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Film Review: "A Girl Walks Home Alone at Night"

Creatures of habit



The uniquely haunting aesthetic of the genre-bending "A Girl Walks Home Alone at Night," from writer-director Ana Lily Amirpour, is perfectly encapsulated in one glorious shot. As the alluring girl of the film's title (an honest-to-God vampire) glides down the middle of the street on a skateboard, arms outstretched, chador flapping behind her like a cape (or bat wings), her body comes to completely fill the frame -- it's an indelible image in a film that's loaded with them. The logline promises a "feminist Iranian vampire western," and that's a fairly accurate description for this atmospheric film, though it's first and foremost an artful exercise in style.

Set in a seedy, fictional city in Iran (though actually filmed in California), the film's loose plot centers on its handsome James Dean-esque leading man, Arash (Arash Marandi). Early on, Arash is forced to give up his 50's-era Thunderbird to pay off the debt of his heroin-addicted father (Marshall Manesh) when the tattooed neighborhood drug dealer (Dominic Rains) comes to collect. Searching for a way to earn back his prized possession, Arash finds himself turning to some unsavory activities.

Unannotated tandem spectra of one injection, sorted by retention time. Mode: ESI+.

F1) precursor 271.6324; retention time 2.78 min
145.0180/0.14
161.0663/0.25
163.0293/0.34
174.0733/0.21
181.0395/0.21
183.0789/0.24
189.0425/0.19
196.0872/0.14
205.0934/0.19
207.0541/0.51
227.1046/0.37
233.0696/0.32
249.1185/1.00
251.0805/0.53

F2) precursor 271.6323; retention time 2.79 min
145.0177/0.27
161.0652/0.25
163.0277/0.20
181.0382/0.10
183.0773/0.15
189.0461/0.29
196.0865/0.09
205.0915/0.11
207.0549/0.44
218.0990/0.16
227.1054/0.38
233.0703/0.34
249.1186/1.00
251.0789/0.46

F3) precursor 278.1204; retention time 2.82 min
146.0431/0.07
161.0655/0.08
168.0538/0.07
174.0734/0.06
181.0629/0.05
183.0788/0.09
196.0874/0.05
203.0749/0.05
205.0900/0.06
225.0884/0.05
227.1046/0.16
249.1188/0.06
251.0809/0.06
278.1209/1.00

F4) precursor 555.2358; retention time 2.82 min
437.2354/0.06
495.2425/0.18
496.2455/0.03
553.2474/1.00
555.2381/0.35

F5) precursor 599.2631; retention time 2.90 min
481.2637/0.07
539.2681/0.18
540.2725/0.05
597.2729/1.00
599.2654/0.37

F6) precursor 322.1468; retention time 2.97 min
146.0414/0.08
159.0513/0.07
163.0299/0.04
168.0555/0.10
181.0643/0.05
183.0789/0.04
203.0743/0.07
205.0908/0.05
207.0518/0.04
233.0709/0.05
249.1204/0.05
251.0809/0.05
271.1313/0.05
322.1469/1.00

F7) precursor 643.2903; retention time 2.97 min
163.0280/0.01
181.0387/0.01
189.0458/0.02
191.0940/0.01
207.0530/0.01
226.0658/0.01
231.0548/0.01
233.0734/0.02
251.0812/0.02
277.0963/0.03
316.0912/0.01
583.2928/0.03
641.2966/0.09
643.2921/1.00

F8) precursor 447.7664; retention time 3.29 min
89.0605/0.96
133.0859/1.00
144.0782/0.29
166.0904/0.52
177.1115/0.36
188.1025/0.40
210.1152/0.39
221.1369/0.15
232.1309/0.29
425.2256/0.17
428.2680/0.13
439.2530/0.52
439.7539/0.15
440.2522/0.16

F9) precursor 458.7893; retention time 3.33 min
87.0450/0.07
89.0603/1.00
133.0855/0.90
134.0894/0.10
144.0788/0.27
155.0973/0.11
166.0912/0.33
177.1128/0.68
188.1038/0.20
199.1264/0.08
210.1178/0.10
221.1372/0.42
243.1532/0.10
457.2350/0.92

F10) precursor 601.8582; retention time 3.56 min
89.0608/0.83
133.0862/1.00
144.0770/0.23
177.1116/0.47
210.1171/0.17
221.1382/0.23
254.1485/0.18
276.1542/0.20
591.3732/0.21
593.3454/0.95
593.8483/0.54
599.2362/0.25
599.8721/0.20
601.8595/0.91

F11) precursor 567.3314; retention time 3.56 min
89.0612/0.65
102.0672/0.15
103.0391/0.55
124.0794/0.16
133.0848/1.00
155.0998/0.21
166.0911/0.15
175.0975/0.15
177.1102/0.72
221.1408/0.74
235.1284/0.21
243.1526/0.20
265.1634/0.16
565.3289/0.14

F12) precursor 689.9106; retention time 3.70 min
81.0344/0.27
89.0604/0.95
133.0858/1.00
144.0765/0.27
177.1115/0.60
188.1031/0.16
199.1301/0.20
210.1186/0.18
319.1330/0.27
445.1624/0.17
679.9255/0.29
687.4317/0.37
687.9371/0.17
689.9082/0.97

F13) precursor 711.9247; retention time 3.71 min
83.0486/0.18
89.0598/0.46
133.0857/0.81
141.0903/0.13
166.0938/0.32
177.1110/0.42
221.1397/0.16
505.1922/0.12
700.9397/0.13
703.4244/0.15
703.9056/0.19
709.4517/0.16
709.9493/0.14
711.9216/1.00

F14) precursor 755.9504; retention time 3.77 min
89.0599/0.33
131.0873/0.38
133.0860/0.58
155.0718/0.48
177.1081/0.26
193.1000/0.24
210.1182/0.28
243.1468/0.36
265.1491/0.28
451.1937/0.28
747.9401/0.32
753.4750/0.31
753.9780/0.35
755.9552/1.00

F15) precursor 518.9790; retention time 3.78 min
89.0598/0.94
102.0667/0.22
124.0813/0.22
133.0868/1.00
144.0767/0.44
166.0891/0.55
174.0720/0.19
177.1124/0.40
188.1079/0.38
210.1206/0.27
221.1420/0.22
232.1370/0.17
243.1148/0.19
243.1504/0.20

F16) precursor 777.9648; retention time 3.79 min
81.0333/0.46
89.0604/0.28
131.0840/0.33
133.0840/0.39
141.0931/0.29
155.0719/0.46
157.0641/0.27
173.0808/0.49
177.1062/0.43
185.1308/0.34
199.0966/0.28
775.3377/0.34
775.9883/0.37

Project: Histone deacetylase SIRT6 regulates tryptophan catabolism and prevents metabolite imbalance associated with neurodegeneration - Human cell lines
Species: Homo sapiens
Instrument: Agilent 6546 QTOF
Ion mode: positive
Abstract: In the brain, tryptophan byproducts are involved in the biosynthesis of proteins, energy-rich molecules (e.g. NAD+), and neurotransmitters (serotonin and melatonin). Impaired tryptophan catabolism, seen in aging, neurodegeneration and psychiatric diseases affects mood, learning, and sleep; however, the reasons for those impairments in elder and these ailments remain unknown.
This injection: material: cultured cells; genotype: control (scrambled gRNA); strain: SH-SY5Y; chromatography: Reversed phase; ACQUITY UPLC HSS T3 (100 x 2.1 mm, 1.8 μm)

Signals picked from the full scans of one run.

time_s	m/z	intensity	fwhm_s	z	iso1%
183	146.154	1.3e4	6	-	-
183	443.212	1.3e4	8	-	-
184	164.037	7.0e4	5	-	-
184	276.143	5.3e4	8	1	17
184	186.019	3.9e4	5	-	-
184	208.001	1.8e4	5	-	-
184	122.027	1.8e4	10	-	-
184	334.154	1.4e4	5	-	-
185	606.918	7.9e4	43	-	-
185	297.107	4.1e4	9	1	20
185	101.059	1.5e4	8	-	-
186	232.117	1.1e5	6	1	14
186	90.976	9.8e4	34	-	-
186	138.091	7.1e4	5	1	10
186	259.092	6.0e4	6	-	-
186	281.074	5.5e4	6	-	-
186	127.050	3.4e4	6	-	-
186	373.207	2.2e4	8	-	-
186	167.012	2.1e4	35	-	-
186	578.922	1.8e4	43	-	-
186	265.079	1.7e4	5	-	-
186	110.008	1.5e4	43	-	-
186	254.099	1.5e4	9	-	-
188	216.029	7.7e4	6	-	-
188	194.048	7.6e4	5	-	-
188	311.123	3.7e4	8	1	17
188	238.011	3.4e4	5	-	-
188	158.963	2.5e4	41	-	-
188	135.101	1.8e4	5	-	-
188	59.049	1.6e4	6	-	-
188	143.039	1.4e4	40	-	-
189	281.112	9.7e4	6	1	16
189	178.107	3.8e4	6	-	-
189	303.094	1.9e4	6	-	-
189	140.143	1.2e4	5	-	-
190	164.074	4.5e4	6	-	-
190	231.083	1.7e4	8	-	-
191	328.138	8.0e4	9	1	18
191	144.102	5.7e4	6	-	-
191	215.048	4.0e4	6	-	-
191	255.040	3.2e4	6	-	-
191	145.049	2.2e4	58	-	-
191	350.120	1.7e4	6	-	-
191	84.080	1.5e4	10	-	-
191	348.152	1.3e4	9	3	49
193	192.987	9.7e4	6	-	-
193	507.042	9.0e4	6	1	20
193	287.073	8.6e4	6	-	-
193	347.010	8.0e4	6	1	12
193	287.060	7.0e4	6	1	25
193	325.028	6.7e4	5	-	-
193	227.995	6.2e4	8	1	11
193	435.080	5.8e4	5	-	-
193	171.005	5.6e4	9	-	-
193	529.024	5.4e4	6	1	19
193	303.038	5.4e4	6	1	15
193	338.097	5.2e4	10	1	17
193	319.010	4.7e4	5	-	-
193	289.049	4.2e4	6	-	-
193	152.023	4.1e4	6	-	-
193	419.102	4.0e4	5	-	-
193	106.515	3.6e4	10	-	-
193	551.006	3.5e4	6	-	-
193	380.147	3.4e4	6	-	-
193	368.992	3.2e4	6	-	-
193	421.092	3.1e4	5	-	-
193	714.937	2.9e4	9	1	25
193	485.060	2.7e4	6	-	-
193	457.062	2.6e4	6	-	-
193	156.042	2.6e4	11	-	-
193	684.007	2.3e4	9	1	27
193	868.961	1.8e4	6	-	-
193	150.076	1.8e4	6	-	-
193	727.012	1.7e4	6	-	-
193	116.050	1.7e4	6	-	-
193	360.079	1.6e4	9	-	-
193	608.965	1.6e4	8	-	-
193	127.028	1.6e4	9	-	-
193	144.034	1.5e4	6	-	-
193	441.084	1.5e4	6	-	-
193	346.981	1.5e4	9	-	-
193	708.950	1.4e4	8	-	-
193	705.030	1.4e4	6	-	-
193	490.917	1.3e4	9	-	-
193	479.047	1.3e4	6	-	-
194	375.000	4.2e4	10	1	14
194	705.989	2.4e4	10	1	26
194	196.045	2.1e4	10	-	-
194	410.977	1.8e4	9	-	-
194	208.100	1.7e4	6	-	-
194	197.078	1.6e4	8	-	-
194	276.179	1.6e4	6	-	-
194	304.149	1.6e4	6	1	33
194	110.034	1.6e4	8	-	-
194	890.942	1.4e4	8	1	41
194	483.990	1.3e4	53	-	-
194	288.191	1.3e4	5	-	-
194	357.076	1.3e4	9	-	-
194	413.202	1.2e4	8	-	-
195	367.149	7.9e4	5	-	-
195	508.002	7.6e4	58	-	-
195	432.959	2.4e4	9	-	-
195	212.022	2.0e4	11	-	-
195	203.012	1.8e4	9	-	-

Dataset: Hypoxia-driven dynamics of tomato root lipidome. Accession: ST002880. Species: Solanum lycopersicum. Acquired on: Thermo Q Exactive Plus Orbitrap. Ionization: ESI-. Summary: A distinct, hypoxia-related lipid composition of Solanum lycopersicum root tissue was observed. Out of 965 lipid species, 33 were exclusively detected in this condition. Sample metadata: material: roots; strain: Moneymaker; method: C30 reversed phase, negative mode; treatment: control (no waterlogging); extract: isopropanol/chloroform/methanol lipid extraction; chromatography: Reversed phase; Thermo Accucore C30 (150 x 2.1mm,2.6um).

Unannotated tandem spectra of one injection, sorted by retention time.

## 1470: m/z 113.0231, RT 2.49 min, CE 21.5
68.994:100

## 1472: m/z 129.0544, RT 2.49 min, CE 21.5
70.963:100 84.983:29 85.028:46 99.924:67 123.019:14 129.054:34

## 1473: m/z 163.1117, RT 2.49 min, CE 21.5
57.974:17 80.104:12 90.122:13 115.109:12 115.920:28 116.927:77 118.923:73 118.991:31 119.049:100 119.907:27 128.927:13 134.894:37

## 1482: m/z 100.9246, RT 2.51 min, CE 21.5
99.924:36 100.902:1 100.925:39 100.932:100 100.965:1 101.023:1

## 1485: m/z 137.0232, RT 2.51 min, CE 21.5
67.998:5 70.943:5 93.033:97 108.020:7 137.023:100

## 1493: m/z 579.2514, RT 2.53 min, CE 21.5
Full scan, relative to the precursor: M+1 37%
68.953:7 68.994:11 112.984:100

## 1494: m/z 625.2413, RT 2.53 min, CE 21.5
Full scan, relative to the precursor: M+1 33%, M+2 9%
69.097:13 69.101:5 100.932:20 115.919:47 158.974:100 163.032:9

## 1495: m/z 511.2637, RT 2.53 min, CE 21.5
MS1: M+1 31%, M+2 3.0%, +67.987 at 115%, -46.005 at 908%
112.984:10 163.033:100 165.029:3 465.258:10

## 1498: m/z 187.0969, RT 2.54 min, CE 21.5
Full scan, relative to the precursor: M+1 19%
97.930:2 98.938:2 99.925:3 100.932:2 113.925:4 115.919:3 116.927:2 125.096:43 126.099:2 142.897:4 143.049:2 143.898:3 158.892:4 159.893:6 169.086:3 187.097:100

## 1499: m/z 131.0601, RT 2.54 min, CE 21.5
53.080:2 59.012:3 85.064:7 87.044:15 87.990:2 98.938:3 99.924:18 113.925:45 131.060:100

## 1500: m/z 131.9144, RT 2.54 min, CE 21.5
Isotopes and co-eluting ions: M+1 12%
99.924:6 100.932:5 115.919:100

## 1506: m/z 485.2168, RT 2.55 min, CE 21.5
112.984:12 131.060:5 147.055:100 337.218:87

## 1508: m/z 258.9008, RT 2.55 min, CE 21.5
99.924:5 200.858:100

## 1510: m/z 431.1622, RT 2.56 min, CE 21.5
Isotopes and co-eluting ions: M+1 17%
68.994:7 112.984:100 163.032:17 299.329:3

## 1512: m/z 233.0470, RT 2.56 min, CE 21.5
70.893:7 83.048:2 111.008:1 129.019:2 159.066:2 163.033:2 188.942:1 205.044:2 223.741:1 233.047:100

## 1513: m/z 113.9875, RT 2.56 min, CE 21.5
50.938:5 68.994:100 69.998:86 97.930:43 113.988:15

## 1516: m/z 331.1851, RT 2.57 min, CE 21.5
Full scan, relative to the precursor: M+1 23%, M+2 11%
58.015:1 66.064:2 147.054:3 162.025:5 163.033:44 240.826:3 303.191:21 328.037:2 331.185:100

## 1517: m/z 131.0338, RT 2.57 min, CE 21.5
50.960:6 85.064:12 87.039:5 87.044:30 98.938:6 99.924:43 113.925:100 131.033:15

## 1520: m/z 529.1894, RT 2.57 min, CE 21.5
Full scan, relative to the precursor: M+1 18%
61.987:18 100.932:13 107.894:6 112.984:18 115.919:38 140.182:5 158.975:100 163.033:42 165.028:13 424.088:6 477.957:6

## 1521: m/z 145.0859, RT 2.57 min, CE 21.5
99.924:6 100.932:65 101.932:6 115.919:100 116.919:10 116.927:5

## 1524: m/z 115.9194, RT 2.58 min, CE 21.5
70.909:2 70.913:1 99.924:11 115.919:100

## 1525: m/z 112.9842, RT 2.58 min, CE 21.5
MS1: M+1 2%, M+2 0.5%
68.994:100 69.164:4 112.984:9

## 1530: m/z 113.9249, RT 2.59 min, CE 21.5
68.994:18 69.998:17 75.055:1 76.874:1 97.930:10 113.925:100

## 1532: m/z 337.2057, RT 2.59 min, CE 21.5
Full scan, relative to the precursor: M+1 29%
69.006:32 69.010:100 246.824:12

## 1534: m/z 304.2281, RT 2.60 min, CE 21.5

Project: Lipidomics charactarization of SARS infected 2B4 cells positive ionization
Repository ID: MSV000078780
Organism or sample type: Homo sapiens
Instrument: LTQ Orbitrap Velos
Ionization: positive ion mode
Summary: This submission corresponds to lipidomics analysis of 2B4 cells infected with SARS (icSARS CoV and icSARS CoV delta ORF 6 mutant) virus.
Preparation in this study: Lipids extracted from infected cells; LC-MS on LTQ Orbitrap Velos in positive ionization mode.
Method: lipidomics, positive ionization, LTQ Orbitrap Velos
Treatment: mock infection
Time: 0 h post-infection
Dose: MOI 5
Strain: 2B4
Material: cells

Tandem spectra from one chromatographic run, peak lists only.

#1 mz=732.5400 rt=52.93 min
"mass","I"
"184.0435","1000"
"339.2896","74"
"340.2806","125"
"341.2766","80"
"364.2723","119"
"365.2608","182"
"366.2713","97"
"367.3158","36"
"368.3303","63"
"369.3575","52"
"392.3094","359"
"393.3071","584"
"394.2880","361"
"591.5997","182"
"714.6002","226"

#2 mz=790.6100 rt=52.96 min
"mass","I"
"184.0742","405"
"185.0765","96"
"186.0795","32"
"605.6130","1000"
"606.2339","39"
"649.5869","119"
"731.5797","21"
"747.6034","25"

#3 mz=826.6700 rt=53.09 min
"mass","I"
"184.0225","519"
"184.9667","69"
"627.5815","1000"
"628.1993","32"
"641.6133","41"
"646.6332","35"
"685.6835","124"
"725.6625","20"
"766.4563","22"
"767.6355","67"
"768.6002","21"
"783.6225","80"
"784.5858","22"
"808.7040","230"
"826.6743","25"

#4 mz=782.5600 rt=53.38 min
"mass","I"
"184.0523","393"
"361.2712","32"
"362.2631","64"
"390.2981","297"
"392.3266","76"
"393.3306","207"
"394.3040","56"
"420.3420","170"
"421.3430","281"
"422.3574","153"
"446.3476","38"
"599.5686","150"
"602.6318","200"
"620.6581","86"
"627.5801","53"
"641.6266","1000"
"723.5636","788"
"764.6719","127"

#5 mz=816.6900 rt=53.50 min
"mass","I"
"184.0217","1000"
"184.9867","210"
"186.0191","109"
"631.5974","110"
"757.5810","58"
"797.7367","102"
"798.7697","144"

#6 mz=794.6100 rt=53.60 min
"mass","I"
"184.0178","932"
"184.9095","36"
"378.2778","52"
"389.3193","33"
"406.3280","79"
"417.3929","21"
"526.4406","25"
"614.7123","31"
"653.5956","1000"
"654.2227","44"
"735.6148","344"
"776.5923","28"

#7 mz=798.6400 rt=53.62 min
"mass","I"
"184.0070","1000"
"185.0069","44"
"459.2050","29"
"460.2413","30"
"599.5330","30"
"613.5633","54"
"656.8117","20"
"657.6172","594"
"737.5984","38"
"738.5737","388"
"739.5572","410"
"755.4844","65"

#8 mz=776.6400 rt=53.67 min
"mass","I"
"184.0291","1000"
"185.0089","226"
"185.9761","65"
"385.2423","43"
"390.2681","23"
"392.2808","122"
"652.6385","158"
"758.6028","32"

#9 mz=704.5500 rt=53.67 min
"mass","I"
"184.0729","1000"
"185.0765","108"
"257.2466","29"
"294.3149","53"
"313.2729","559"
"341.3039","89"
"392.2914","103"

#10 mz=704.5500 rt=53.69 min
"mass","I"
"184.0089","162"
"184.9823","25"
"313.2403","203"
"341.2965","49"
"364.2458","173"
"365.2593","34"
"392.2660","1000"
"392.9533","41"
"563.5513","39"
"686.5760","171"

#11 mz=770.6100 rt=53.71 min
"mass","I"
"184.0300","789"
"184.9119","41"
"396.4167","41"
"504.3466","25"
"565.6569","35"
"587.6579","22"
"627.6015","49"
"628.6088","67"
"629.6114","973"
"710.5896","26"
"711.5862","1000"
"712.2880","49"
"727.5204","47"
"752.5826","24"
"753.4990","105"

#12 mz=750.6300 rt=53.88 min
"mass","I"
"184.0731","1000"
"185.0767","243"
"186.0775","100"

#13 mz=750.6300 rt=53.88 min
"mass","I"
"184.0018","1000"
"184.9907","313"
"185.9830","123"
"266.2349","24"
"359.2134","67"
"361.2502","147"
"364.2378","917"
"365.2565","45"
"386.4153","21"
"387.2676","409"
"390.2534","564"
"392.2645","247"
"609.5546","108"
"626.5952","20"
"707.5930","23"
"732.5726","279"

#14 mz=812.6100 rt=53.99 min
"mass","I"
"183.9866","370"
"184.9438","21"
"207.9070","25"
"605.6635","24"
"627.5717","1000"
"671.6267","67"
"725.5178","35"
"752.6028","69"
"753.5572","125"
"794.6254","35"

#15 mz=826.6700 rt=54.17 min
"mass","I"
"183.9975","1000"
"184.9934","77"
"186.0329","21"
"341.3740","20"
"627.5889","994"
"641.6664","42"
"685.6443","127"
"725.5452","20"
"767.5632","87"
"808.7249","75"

Watching everything is the unnamed bloodsucker (the captivating Sheila Vand, "Argo"), credited only as "The Girl." Stalking through the night, The Girl acts as a sort of avenging angel targeting those who transgress her own moral boundaries (however blurry they may be), with a particular penchant for punishing the sins of men who prey on women. She approaches Arash on his way home from a party. Dressed up as Dracula, and whacked out on ecstasy, she finds him intriguing enough to bring back to her apartment, and the two strike up a tentative romance.

Visually arresting, with moody black-and-white cinematography, Amirpour invests "A Girl Walks Home Alone at Night" with a laconic, dreamy tone in the vein of Jim Jarmusch and David Lynch.

It also has a phenomenal soundtrack, blending Iranian rock with spaghetti-Western-inspired tunes from Portland band, Federale. Though the film goes on a bit too long to sustain its rather thin plot (a tighter script with a bit more momentum would have helped matters), it's hard to complain much about a film with a vision that feels this strikingly original.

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